Apigian-Kessel: ‘Bagging’ a Trophy Moose

It was autumn and another enjoyable trip to Michigan’s North Woods to spend a few days at the cottage on Mullett Lake in Indian River, a small town just 30 miles from the magnificent Mackinac Bridge at the tip of Michigan’s Lower Peninsula, which connects the Lower and Upper Peninsulas of this amazing state. This is where Lake Michigan and Lake Huron collide into each other and become known as the Straits of Mackinac, pronounced Mack-in-aw.

Looking several hundred feet down from the pinnacle of the bridge affectionately called “Big Mac,” you cannot help but stare in awe at the beauty of the surrounding sights. You can even see Mackinac Island from this vantage point, home to the famed Grand Hotel in the distant northeast. Oceangoing freighters passing beneath look like toys in the vast ocean-like Great Lakes.

God was truly generous when he let the glaciers recede to deposit the bounty of his good nature upon our Wolverine State, also known as the Water Wonderland. Each season fulfills a promise of unparalleled beauty.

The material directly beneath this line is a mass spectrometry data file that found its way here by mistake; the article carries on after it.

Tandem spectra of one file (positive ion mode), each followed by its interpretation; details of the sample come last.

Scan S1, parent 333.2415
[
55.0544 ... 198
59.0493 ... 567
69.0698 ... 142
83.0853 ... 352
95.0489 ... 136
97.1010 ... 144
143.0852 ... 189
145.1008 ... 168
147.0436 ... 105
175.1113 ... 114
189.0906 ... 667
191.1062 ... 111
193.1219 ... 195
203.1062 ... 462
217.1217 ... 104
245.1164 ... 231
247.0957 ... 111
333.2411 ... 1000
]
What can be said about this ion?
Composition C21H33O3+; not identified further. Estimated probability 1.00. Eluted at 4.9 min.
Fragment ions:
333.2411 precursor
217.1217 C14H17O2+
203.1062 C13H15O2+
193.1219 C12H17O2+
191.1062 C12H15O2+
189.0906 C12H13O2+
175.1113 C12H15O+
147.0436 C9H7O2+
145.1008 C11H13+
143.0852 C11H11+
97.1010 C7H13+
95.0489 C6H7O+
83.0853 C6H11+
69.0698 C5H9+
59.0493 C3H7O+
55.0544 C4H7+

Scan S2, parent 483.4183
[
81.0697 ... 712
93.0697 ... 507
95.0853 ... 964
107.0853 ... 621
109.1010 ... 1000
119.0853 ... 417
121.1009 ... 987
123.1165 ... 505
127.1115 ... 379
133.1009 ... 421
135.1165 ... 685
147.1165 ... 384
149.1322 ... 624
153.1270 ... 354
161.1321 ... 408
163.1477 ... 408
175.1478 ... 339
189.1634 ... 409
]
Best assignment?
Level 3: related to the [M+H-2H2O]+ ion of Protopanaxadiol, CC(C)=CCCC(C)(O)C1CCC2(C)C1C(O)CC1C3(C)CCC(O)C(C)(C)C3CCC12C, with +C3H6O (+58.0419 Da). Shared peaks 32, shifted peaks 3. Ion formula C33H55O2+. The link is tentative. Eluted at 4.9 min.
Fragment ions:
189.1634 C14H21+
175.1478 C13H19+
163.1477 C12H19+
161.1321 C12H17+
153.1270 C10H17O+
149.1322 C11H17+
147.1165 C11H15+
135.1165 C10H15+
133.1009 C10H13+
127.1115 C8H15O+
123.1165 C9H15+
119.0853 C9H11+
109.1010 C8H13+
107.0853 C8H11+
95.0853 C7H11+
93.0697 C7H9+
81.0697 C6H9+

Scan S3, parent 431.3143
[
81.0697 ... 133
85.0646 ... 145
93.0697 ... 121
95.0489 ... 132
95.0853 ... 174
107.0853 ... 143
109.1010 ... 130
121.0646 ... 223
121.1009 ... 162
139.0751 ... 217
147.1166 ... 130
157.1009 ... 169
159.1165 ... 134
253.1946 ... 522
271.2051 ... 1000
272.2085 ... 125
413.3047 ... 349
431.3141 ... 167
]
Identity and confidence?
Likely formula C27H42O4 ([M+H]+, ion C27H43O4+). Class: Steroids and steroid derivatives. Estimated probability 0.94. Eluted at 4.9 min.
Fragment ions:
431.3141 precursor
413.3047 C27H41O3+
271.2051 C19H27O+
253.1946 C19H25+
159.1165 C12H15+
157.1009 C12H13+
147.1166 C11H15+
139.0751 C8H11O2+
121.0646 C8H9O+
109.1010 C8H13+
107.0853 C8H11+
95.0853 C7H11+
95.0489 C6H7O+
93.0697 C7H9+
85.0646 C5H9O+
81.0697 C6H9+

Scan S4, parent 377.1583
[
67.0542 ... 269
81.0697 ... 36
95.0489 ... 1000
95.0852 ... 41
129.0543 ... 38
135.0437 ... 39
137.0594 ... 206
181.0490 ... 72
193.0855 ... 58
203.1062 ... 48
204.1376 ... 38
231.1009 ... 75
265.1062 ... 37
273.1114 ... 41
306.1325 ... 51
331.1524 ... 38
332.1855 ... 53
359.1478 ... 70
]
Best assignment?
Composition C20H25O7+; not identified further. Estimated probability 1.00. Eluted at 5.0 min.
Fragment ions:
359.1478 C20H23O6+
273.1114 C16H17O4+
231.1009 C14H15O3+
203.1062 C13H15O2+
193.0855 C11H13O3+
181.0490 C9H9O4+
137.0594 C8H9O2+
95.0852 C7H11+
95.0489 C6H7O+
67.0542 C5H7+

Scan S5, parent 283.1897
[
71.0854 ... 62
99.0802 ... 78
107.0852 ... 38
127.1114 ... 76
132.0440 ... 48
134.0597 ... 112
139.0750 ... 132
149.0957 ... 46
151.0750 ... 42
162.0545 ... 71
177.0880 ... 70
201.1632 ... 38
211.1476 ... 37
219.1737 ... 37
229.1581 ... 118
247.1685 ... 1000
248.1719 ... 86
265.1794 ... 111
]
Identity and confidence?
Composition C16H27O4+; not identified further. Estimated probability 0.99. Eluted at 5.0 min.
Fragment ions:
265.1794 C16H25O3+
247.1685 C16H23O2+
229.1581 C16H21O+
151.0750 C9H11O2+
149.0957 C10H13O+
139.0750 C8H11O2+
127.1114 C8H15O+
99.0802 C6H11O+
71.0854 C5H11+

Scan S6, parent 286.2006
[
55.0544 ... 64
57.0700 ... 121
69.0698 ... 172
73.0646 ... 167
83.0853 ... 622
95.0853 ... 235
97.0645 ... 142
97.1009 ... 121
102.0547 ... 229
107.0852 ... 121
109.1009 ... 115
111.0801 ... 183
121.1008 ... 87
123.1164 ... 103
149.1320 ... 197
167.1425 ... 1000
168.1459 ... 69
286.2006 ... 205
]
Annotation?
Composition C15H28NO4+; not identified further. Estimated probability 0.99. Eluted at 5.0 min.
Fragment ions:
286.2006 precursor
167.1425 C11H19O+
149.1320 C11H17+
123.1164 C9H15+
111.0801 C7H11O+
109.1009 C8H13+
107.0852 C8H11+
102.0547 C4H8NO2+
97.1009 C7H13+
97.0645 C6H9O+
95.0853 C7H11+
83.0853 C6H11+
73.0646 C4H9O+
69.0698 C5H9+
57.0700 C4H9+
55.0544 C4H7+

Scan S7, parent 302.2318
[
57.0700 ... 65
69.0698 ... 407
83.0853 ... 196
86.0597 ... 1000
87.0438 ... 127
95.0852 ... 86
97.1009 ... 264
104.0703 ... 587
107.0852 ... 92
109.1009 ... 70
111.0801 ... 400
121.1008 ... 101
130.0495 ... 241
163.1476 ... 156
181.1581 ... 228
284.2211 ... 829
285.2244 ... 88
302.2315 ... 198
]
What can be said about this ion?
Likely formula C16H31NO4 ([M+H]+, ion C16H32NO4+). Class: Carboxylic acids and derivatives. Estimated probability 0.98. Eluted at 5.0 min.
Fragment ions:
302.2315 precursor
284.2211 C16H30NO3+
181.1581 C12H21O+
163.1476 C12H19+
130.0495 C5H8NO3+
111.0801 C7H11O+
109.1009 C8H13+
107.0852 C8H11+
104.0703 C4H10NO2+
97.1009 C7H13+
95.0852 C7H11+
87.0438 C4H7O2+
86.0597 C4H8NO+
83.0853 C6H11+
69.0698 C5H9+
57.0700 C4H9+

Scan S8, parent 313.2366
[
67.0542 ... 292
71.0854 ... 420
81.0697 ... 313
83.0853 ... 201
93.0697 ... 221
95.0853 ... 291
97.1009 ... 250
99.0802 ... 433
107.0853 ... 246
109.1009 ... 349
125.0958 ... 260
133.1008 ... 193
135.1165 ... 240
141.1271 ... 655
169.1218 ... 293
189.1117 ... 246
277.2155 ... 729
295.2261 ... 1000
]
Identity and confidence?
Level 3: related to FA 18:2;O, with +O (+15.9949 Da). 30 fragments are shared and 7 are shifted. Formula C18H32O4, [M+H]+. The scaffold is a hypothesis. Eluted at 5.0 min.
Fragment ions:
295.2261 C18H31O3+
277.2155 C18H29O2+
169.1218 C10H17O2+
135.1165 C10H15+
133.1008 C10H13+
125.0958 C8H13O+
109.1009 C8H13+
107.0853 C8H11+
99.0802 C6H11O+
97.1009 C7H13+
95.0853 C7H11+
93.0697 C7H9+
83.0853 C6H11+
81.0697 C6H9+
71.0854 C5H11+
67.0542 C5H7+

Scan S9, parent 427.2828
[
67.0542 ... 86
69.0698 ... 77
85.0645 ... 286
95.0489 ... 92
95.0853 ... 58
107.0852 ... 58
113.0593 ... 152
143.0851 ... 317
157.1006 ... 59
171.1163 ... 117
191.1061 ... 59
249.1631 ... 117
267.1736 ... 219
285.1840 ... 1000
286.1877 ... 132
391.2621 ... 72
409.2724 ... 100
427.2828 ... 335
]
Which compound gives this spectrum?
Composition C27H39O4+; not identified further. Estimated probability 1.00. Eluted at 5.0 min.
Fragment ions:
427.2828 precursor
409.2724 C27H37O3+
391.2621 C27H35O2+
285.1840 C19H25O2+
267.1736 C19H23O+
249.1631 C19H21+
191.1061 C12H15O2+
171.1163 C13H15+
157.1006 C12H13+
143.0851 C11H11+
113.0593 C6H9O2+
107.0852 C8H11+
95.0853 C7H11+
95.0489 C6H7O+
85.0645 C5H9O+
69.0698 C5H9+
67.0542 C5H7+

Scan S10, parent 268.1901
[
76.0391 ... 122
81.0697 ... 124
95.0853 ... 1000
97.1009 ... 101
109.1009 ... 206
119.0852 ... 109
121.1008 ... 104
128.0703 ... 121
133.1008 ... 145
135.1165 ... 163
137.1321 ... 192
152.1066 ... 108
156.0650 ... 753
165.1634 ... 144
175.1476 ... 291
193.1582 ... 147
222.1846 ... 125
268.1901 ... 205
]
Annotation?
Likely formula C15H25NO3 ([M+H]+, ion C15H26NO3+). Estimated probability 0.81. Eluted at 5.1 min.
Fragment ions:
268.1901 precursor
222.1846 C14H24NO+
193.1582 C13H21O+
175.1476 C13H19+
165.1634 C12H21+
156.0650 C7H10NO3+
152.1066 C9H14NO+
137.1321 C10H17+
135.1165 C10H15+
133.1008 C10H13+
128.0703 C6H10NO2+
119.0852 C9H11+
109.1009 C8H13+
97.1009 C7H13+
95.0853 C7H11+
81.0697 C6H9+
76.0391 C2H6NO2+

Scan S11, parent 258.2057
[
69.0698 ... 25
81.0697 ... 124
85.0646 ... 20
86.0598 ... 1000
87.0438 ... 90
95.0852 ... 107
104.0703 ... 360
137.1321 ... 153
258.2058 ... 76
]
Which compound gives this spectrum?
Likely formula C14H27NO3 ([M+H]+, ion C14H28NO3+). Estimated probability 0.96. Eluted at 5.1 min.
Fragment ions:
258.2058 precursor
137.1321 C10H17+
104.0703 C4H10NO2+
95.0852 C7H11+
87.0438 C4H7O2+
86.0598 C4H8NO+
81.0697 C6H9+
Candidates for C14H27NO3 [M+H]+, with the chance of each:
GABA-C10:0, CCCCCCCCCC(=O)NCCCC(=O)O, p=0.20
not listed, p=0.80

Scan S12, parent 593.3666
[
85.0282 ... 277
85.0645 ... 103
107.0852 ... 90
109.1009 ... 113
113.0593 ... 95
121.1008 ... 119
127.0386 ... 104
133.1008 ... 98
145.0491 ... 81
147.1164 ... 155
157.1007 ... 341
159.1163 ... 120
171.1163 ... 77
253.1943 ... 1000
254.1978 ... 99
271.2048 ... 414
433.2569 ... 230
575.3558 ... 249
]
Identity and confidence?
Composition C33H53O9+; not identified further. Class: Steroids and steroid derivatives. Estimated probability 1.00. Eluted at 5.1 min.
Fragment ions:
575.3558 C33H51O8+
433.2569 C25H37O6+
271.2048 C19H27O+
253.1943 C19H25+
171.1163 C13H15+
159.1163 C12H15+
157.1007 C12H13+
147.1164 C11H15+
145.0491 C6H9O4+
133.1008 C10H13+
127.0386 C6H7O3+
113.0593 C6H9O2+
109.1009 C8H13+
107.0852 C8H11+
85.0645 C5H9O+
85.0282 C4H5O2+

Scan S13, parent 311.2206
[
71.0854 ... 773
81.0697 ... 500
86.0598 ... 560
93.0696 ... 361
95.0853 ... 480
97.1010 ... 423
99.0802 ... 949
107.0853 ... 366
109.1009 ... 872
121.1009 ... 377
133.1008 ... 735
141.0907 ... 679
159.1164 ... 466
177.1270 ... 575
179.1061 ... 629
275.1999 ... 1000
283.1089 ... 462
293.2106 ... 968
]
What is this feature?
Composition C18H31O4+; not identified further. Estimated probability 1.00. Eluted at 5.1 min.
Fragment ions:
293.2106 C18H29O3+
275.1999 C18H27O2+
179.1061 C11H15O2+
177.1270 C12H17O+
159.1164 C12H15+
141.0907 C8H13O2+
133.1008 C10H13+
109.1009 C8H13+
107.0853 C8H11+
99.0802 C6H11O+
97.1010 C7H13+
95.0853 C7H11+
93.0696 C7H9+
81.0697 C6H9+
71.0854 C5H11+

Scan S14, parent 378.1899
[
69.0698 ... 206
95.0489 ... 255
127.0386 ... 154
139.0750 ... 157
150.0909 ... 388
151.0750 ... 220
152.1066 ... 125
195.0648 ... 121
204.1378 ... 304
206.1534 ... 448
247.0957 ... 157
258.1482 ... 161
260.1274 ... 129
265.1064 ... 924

Mullett Lake is where we bed down at night, but its main purpose is to serve as a point of departure for Traverse City, Petoskey, Harbor Springs, Cross Village, and of course restaurants specializing in white fish dinners. One of the best is in Leland, also called Fish Town, where you will find the Blue Bird Restaurant. Wonderful food and worth the drive.

This trip caused my compulsive nature to surface. I was in a men’s fine apparel shop in Charlevoix when I spotted a moose head mounted on the wall. It took my breath away. I commented to the salesman how magnificent the moose head was, and he said there was one for sale in an antique shop in Alanson.